How to get there: Jasper is a 3 hour and 15 minute drive straight West from Edmonton. The Trans-Canada Highway 16 runs through the park and is the main route to and from Jasper. There is a daily shuttle service that connects Jasper to Edmonton. You can also take the Icefield Parkway north from Banff to visit both parks in the same trip. 

3. Waterton Lakes National Park, Alberta

Waterton Lakes (Jan Mosimann - flickr)
Image by Jan Mosimann via Flickr
  • Open: Year-round, 8 AM – 6 PM
  • Entrance Fee: $10.50 adults, $9 seniors, $21 for a family/group (up to 7 people in one vehicle), free for children up to 17 years old
  • Established: May 1895
  • Area: 505 square kilometers // 195 square miles 

Waterton Lakes National Park, the Canadian side of Montana’s Glacier National Park in the U.S., is the ultimate paradise for nature lovers. 

It’s home to miles upon miles of multi-use trails, sweeping mountain panoramas, pristine glacial lakes, and hundreds of wildlife and bird species. Bears, mountain goats, moose, cougars, and wolves all roam freely in this rugged backcountry. 

Many visitors come up through Montana, first spending a few days exploring Glacier National Park (a stop worthy of at least a few days itself!). 

How to get there: The closest airport to Waterton Lakes National Park is Lethbridge, which offers domestic flights only, so this is a great option. Fly into Glacier Park Airport in Kalispell, Montana, rent a car, and start your multi-country road trip!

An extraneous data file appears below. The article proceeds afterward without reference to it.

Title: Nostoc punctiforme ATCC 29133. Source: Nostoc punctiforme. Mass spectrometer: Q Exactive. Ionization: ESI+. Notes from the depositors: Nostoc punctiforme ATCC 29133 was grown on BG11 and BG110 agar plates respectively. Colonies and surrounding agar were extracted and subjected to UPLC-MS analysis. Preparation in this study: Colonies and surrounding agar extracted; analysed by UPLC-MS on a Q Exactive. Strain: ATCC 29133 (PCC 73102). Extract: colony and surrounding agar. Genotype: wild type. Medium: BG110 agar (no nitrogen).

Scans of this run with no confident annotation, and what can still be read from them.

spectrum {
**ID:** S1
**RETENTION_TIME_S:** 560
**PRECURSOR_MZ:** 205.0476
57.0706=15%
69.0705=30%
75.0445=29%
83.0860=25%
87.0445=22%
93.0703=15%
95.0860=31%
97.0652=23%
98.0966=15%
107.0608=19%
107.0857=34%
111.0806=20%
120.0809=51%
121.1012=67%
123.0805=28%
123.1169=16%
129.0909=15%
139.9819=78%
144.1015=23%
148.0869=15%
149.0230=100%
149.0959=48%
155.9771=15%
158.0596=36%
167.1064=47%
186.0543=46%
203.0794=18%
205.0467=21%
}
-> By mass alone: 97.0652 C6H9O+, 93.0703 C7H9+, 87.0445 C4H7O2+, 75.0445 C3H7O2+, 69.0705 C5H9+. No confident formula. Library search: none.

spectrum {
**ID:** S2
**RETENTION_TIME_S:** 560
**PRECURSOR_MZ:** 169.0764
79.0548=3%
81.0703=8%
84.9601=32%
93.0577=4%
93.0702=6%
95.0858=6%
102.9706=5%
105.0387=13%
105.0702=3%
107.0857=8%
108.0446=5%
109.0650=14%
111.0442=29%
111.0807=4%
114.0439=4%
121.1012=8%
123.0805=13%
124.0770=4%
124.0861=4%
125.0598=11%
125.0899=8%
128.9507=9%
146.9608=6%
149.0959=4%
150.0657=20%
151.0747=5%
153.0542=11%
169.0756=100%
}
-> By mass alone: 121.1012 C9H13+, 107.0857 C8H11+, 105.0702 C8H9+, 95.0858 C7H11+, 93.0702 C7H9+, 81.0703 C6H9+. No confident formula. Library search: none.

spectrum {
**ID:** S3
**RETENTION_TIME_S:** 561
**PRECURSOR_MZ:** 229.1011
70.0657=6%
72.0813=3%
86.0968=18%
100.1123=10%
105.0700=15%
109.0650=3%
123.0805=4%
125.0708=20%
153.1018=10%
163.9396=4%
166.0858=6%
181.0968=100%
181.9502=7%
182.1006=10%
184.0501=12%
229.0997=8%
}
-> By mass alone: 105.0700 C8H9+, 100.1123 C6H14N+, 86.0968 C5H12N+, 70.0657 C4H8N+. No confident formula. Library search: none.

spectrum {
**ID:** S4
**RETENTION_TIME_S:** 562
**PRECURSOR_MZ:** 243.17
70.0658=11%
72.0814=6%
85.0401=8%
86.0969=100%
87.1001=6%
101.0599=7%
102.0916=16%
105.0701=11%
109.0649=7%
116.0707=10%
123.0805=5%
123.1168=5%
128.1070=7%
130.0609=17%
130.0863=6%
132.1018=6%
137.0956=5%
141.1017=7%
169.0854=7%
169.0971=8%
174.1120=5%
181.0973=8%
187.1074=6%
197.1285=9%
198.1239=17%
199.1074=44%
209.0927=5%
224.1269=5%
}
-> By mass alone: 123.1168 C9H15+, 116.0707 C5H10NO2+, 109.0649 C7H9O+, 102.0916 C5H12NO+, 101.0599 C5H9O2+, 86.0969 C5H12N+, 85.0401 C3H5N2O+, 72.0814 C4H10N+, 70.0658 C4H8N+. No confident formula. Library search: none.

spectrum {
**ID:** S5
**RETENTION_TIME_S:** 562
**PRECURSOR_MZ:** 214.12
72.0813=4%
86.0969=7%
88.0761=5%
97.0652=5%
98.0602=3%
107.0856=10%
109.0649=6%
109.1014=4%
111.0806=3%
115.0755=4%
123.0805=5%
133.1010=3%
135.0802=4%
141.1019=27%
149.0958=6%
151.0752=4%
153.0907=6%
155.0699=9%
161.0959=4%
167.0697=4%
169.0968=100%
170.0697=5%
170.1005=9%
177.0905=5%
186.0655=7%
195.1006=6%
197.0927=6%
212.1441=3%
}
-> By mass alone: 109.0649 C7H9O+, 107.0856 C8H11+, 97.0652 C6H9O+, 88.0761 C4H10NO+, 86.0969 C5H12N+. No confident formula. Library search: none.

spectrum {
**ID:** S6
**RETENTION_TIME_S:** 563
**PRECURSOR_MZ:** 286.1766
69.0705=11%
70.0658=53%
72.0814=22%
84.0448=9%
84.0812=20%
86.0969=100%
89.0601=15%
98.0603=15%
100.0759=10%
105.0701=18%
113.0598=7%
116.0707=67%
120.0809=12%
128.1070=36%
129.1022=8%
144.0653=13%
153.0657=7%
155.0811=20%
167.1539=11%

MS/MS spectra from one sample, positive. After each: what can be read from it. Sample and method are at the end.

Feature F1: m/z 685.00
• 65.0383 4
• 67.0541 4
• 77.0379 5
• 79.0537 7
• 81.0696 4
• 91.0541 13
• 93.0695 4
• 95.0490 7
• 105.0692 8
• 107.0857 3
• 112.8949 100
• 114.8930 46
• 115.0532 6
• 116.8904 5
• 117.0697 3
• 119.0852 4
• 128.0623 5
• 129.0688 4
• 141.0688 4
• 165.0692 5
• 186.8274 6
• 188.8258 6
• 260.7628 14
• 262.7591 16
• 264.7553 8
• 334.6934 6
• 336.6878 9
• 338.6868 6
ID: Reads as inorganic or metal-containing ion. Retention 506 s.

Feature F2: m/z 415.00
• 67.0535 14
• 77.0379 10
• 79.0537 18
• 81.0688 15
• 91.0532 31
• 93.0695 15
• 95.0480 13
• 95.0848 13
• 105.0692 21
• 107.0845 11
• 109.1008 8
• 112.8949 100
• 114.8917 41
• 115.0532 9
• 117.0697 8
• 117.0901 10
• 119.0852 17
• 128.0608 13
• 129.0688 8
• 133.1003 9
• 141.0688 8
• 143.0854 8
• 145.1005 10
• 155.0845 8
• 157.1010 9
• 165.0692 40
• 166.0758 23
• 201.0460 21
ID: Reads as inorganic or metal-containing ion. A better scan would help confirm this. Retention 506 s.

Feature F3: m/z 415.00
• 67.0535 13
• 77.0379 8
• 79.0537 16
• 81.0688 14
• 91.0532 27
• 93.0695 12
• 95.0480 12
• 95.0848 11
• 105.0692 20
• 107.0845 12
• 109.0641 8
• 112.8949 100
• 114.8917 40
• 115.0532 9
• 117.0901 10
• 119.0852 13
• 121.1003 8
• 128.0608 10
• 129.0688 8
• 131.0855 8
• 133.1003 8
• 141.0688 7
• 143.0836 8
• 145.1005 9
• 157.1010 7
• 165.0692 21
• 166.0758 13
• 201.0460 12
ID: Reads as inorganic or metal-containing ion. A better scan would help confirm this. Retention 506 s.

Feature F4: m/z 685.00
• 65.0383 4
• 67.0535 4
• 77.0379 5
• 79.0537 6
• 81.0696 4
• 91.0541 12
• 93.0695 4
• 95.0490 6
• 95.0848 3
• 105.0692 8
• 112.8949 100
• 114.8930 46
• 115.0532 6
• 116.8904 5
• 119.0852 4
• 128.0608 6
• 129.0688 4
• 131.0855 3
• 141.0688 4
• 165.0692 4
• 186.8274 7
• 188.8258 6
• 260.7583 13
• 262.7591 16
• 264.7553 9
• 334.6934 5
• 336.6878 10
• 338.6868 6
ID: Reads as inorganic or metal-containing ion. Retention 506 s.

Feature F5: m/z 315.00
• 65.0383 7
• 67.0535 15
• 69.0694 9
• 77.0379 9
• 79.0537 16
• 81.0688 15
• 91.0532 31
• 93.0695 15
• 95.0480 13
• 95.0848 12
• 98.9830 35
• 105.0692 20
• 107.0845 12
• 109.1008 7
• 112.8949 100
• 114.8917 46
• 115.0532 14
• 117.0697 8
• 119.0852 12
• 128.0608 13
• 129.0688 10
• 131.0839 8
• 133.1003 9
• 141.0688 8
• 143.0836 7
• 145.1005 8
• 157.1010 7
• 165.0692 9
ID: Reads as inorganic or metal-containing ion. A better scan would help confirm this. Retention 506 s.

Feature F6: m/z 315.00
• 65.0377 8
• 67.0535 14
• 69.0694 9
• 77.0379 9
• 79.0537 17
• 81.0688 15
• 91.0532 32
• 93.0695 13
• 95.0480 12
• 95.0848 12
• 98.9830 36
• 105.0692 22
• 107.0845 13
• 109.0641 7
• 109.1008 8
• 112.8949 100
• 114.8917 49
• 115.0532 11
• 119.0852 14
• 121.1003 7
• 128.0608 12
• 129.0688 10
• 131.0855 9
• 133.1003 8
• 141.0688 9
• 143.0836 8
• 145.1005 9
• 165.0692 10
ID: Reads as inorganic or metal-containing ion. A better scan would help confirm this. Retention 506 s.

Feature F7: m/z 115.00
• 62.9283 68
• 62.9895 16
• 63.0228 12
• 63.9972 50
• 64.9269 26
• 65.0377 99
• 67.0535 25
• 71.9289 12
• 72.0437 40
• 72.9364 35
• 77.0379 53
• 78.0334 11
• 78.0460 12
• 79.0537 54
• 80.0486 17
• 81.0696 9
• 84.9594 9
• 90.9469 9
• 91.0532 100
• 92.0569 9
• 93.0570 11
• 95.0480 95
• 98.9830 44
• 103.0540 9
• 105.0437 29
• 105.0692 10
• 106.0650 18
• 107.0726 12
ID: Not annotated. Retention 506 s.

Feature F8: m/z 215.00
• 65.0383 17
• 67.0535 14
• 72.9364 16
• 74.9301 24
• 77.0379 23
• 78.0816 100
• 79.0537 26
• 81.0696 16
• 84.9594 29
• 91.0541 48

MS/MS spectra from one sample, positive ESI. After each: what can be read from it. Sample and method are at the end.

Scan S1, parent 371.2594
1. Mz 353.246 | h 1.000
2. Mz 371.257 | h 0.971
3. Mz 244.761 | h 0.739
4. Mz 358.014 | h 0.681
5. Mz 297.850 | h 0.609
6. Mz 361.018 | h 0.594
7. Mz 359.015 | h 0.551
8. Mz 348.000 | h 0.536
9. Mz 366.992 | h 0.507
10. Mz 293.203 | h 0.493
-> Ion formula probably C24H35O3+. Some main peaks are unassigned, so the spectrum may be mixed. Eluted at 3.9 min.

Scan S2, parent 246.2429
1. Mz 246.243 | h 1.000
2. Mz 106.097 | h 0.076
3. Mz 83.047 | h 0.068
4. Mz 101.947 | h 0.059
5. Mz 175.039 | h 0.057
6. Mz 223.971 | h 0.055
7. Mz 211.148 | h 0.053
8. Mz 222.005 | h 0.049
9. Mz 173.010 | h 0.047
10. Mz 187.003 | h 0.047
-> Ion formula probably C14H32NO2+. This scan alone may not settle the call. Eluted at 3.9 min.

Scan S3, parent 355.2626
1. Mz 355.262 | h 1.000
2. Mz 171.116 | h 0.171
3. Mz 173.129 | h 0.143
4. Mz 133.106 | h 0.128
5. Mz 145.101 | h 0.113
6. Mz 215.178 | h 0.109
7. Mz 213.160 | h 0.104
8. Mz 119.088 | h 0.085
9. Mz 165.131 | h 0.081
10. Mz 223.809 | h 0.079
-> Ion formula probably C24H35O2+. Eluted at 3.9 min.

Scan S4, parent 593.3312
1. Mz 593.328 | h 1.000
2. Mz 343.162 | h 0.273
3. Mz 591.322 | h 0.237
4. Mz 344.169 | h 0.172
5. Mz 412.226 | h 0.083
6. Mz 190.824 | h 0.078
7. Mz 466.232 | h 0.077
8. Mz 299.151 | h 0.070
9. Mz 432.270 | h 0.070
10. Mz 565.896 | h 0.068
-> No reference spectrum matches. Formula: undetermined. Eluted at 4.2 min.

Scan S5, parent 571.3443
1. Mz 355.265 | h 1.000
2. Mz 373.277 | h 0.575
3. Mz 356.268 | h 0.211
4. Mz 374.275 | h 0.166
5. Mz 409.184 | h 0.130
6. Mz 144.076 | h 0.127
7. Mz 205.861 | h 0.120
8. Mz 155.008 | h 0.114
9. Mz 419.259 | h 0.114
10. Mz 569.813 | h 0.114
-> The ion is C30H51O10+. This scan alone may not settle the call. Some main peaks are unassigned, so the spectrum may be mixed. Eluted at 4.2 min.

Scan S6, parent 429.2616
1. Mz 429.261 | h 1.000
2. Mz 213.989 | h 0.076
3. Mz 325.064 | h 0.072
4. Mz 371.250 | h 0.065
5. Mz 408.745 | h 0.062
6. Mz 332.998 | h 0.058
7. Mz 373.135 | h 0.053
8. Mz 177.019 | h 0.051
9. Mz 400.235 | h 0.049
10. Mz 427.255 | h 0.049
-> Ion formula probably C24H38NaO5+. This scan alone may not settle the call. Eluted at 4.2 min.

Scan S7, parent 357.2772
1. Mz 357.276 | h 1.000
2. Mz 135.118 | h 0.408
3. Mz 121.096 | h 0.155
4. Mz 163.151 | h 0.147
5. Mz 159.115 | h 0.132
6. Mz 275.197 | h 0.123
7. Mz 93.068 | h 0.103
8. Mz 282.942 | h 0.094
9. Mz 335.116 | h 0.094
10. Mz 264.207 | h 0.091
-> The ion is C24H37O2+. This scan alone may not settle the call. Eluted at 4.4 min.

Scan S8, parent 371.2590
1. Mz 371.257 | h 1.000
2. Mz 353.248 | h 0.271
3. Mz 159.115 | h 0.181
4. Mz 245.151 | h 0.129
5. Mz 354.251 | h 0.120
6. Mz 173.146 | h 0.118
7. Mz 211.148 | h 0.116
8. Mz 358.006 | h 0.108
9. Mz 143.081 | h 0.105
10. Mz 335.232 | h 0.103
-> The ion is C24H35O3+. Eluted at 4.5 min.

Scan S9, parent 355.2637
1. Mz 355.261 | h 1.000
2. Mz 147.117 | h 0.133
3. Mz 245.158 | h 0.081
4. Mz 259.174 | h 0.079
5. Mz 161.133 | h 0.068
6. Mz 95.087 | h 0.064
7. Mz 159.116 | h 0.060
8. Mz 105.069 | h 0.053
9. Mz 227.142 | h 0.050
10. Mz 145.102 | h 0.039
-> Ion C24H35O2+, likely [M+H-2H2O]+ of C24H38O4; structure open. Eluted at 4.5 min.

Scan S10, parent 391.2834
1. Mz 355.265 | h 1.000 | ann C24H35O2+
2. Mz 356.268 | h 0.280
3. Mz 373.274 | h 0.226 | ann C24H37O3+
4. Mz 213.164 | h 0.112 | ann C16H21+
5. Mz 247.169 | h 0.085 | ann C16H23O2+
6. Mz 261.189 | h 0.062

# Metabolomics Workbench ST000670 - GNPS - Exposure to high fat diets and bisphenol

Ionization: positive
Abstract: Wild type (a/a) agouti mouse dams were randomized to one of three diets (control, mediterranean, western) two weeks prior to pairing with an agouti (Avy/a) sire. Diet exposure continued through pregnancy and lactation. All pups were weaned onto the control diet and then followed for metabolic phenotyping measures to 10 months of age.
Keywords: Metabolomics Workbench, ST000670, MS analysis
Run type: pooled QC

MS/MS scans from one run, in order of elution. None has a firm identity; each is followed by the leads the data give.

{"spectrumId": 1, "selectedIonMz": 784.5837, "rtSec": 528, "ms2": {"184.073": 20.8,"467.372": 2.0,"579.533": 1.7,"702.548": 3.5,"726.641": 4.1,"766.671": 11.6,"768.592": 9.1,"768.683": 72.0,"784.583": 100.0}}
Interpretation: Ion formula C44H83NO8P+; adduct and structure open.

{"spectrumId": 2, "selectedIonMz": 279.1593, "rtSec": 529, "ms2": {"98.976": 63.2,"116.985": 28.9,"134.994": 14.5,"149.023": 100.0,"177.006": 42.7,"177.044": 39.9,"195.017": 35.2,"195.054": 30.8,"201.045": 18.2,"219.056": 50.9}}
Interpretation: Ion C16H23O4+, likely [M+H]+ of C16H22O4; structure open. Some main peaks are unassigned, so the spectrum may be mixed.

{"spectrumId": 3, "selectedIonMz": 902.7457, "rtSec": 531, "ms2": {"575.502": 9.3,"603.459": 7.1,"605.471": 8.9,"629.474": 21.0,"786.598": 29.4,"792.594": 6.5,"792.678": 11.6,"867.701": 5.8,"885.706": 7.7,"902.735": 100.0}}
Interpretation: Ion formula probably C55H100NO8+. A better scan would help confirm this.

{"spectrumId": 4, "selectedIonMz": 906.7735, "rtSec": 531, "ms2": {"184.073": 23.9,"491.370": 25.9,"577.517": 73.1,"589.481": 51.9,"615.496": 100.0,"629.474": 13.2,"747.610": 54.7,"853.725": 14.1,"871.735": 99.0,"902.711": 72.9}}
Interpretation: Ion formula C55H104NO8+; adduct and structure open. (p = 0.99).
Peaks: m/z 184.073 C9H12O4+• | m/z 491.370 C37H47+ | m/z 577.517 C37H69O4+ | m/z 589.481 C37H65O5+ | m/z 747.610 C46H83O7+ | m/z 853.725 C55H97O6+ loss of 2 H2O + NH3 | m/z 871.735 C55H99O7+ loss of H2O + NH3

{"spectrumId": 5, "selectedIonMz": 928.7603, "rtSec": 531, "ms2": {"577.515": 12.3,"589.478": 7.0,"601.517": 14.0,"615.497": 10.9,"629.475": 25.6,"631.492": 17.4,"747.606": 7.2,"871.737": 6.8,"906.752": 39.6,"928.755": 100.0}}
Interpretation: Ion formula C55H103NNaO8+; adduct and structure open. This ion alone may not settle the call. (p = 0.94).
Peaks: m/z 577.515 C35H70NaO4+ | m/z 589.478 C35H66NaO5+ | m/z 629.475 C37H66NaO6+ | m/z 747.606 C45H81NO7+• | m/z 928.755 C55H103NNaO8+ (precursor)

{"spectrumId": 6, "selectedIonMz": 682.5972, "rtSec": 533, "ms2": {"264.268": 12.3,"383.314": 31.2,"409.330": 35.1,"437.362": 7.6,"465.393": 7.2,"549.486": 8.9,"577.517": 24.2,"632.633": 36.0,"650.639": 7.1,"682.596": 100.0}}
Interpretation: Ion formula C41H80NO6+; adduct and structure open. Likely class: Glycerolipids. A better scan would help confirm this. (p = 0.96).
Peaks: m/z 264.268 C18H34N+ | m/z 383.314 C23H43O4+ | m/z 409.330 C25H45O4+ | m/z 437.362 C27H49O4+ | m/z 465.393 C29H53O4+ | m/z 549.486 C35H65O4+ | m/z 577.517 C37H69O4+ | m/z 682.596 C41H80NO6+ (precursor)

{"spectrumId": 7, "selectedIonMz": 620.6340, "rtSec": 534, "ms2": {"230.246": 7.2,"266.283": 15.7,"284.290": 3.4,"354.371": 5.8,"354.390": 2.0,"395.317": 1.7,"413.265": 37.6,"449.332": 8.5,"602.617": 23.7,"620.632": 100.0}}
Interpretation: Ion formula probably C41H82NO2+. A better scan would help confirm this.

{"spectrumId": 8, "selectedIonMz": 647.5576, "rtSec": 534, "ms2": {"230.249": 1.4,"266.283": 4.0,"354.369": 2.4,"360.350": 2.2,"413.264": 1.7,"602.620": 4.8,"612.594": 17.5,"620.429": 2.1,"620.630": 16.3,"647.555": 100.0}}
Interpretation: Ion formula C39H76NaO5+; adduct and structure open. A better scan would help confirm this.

4. Grasslands National Park, Saskatchewan

Grasslands National Park (Mel Magel)
Image by Mel Magel via Alltrails
  • Open: Year-round, hours vary seasonally between 9 AM and 5 or 6 PM
  • Entrance Fee: $10.50 adults, $9 seniors, $21 for a family/group (up to 7 people in one vehicle), free for children up to 17 years old
  • Established: September 1907
  • Area: 907 square kilometers // 350 square miles 

Straddling the US-Canada border just north of Montana, Grasslands is unique among Canada’s national parks. There are no mountains or coastline and not even a single waterfall. 

And yet, it’s one of the best national parks in Canada for several reasons: Grasslands is off-the-beaten path, so you have the rare opportunity to explore well away from crowds. It’s also Canada’s darkest Dark Sky Preserve and protects wildlife that doesn’t live anywhere else, like black-tailed prairie dogs.